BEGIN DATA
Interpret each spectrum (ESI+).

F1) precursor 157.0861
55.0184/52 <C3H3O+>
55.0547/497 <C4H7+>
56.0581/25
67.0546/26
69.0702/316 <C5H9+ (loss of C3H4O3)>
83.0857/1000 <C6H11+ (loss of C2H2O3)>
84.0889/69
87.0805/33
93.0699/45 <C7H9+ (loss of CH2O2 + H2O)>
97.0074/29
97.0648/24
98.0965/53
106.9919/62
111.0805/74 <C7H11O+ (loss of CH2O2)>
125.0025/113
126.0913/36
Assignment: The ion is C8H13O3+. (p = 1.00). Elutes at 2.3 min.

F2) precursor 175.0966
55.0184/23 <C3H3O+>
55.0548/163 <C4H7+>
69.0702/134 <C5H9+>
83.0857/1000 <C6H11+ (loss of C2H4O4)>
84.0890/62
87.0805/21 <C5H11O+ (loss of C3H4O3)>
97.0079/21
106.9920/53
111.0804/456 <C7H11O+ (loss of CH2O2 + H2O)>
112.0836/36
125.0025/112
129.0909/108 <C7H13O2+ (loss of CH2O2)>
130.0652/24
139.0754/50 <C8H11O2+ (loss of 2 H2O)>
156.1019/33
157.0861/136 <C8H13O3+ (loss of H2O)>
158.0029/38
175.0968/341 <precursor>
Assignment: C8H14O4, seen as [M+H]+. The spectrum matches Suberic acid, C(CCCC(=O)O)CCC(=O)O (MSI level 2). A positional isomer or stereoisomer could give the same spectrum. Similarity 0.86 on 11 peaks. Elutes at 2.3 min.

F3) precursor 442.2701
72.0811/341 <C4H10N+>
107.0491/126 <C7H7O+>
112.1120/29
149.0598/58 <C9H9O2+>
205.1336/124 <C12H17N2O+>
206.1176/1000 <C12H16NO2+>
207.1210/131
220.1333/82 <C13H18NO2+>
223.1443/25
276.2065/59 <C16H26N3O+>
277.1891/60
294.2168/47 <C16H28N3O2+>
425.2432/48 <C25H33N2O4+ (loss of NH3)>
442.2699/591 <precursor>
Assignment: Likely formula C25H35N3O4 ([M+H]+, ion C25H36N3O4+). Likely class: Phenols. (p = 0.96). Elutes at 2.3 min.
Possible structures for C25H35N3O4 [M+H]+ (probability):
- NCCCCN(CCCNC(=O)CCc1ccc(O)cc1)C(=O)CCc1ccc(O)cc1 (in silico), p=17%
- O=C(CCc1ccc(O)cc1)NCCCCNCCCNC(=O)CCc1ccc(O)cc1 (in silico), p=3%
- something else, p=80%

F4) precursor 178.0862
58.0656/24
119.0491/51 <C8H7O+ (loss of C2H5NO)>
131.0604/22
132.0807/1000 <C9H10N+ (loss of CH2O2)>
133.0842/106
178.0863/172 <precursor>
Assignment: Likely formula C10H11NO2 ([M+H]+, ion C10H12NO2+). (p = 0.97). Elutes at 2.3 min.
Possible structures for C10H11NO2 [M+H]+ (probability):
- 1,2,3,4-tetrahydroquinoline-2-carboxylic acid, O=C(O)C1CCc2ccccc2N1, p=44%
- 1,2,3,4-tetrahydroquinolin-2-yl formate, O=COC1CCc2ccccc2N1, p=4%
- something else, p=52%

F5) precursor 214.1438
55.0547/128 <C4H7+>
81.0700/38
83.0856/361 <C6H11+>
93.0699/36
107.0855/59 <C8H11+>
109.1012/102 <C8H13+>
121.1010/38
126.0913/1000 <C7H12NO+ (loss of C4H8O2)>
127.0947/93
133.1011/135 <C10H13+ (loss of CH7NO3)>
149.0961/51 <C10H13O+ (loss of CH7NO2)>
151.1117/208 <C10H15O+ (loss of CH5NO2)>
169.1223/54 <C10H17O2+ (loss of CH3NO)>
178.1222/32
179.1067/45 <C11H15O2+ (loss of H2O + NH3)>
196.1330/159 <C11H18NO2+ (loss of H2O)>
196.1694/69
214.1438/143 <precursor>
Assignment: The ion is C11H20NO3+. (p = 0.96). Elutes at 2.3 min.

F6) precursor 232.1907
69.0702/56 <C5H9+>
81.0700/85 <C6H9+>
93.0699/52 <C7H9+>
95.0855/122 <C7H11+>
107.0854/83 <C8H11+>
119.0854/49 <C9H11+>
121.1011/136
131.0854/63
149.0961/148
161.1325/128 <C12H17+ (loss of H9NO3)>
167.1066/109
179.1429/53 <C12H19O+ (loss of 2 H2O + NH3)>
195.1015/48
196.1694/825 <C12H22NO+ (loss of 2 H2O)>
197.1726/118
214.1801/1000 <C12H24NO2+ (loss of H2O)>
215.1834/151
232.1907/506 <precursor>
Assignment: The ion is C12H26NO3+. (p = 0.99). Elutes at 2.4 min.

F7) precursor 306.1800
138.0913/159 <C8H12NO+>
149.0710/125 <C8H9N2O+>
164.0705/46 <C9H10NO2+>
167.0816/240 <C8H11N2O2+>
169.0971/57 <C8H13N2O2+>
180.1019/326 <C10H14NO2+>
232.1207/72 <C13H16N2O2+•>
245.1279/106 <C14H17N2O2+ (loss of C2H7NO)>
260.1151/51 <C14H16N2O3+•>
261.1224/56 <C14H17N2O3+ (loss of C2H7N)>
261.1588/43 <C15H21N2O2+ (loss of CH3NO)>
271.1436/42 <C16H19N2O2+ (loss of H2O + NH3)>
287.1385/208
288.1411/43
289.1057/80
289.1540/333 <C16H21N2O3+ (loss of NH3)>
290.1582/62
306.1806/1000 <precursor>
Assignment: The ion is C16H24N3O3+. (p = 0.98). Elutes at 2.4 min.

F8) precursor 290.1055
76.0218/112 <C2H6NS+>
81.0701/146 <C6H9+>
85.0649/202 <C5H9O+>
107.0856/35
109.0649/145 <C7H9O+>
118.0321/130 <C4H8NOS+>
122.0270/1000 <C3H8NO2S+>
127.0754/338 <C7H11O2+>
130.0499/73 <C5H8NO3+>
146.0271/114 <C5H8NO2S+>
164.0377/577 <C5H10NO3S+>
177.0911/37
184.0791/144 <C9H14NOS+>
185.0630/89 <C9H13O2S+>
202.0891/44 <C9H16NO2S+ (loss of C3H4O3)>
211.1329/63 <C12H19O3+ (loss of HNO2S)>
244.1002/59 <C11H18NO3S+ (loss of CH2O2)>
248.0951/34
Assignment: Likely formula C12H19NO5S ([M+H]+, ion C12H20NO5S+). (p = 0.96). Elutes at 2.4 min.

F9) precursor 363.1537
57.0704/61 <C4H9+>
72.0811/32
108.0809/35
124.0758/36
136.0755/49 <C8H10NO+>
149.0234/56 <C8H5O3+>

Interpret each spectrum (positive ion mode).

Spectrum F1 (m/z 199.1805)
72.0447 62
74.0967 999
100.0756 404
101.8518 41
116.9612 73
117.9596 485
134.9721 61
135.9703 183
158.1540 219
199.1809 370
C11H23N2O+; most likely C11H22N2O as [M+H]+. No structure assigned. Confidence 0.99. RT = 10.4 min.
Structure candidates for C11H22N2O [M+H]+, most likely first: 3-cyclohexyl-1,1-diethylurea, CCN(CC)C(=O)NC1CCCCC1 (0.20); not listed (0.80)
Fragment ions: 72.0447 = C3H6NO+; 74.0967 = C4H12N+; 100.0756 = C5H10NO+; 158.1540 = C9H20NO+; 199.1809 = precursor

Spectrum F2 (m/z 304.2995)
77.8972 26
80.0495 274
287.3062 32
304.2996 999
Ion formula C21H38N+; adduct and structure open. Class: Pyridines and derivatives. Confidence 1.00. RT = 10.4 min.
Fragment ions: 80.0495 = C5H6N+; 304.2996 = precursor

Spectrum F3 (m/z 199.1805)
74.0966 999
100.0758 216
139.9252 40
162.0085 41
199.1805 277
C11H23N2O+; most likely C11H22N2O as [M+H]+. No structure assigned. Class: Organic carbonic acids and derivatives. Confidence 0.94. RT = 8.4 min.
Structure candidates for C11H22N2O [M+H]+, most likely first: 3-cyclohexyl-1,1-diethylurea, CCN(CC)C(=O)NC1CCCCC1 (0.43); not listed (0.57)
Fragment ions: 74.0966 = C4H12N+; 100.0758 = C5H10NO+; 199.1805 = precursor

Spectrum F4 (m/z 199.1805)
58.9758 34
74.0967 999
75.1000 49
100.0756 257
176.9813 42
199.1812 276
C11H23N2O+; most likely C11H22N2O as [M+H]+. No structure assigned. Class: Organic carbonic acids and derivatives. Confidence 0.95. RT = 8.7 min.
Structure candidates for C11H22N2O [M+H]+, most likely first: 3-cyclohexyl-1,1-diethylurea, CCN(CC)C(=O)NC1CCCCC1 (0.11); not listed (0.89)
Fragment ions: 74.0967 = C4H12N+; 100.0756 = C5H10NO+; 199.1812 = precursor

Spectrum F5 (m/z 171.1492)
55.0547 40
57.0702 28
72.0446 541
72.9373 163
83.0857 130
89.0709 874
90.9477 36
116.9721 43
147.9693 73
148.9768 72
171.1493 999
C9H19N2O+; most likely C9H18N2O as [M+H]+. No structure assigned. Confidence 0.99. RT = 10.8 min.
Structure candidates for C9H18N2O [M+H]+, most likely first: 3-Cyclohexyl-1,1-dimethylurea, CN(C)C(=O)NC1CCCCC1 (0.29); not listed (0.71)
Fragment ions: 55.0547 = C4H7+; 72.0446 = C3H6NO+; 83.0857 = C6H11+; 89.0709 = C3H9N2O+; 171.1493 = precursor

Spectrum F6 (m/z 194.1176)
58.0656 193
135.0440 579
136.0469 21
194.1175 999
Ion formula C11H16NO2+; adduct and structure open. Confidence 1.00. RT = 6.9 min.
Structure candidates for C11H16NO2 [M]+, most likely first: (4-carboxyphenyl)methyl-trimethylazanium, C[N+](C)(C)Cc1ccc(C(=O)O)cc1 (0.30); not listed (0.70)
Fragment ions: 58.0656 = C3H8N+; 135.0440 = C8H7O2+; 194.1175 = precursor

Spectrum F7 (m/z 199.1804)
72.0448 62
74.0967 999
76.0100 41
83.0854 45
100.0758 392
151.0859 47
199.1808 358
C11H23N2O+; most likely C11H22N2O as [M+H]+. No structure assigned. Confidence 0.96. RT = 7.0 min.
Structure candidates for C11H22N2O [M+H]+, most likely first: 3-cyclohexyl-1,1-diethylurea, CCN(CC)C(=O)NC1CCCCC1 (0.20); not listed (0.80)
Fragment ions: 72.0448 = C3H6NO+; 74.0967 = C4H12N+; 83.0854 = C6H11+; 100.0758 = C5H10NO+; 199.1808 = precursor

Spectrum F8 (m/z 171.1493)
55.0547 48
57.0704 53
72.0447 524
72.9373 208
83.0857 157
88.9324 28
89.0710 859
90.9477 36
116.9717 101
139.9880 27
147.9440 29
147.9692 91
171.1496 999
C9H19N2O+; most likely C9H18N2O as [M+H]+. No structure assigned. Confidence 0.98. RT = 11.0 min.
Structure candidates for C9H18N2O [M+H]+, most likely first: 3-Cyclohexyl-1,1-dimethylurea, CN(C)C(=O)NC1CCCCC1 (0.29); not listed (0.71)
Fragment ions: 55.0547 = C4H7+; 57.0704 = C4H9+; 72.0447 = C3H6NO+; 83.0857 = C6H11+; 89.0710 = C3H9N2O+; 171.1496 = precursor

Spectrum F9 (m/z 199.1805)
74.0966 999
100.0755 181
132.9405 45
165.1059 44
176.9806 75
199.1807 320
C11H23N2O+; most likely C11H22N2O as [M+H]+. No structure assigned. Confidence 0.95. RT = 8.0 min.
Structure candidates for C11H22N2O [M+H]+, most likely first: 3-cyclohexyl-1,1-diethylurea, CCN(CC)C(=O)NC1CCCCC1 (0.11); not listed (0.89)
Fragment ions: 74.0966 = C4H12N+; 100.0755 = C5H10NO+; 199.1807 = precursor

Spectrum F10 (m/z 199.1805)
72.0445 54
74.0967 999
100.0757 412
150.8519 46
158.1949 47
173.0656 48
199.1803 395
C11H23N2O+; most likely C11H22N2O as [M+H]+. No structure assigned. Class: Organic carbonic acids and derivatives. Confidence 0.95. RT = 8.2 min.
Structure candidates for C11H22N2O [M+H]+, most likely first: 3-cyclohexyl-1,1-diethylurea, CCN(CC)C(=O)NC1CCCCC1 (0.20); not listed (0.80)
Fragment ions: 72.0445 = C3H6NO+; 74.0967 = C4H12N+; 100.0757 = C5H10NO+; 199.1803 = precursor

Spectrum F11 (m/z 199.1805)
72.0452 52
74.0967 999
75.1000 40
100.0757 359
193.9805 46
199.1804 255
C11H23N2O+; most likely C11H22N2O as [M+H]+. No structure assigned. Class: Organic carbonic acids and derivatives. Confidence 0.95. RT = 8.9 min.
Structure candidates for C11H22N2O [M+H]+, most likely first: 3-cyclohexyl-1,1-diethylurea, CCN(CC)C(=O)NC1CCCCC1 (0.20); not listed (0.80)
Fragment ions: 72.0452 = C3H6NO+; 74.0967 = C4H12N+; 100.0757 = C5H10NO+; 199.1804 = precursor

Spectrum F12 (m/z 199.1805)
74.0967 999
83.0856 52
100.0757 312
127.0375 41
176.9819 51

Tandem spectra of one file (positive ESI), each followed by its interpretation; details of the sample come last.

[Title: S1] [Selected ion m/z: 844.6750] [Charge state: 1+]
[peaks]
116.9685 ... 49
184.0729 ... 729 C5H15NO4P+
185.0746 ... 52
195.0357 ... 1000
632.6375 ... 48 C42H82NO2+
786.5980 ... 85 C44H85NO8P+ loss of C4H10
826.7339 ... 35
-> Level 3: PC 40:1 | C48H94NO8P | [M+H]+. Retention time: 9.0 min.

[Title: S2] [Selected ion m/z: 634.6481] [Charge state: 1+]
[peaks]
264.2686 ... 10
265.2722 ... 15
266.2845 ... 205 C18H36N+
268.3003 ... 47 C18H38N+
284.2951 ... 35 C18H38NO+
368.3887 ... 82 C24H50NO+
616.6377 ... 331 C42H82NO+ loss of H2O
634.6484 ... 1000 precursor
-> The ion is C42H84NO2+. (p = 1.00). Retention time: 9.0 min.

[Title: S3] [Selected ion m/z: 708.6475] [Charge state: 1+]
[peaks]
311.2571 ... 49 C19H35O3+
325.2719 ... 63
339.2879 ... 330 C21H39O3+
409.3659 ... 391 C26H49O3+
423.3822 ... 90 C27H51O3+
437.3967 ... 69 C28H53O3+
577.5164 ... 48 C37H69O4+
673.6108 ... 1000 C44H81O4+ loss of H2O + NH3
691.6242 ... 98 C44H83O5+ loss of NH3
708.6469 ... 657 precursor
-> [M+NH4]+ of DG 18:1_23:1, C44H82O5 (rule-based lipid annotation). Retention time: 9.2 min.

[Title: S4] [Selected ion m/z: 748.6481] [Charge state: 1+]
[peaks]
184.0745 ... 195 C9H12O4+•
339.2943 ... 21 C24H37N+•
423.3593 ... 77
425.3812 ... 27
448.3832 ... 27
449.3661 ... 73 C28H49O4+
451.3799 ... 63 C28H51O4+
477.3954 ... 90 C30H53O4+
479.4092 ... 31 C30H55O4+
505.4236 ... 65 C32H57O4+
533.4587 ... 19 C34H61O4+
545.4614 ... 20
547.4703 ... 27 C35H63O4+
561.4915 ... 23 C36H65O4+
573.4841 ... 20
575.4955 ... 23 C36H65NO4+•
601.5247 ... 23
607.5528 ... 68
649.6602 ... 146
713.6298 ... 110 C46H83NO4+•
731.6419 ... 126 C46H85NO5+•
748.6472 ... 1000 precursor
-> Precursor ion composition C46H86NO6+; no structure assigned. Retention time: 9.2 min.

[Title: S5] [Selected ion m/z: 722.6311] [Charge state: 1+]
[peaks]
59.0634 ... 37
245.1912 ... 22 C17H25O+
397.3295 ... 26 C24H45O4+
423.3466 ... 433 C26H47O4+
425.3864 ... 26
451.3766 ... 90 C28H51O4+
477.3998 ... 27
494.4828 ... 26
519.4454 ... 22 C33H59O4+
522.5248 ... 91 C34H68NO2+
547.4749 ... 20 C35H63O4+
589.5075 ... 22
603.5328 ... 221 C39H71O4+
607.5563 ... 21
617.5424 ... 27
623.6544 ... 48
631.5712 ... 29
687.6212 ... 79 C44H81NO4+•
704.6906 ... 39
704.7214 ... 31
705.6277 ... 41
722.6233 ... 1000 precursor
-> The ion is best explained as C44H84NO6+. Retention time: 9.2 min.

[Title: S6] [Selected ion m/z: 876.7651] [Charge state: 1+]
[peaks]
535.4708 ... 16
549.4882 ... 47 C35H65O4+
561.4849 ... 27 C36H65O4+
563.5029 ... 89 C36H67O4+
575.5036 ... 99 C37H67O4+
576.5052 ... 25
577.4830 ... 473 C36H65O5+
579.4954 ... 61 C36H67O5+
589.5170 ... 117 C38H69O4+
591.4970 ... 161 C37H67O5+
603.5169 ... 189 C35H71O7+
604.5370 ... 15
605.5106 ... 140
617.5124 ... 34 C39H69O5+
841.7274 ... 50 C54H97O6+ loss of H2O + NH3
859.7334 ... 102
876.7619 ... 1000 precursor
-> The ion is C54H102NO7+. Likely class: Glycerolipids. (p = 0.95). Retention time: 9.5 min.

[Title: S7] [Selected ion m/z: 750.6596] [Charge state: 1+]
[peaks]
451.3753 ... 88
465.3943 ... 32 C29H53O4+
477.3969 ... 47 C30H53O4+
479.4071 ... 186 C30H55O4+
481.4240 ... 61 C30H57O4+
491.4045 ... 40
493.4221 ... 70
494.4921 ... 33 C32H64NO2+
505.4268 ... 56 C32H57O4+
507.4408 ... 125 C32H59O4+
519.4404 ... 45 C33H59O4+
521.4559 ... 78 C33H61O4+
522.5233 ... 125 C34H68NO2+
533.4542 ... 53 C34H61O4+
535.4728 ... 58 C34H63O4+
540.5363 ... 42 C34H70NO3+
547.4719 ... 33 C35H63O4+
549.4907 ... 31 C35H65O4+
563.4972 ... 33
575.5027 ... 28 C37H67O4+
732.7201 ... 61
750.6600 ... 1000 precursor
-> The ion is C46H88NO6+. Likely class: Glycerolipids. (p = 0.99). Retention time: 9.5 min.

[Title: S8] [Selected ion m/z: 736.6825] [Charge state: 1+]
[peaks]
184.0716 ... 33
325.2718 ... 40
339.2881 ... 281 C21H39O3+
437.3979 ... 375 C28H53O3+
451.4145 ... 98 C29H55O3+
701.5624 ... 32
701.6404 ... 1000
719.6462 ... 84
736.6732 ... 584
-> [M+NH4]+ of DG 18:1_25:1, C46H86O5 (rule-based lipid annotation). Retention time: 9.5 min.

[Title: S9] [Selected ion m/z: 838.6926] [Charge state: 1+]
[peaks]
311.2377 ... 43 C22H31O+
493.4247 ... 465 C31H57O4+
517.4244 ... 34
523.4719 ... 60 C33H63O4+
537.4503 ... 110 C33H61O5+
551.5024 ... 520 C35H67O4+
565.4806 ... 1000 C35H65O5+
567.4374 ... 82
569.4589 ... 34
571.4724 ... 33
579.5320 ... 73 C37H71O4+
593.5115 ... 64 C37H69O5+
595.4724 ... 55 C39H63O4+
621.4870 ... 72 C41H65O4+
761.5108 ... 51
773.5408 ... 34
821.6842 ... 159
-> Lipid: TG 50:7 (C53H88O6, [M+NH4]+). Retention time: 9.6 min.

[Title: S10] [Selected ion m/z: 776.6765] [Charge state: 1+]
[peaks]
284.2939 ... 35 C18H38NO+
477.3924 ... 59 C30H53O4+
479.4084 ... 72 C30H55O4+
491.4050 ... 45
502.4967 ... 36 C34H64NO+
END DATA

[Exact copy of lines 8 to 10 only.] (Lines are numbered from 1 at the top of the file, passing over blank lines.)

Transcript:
83.0857/1000 <C6H11+ (loss of C2H2O3)>
84.0889/69
87.0805/33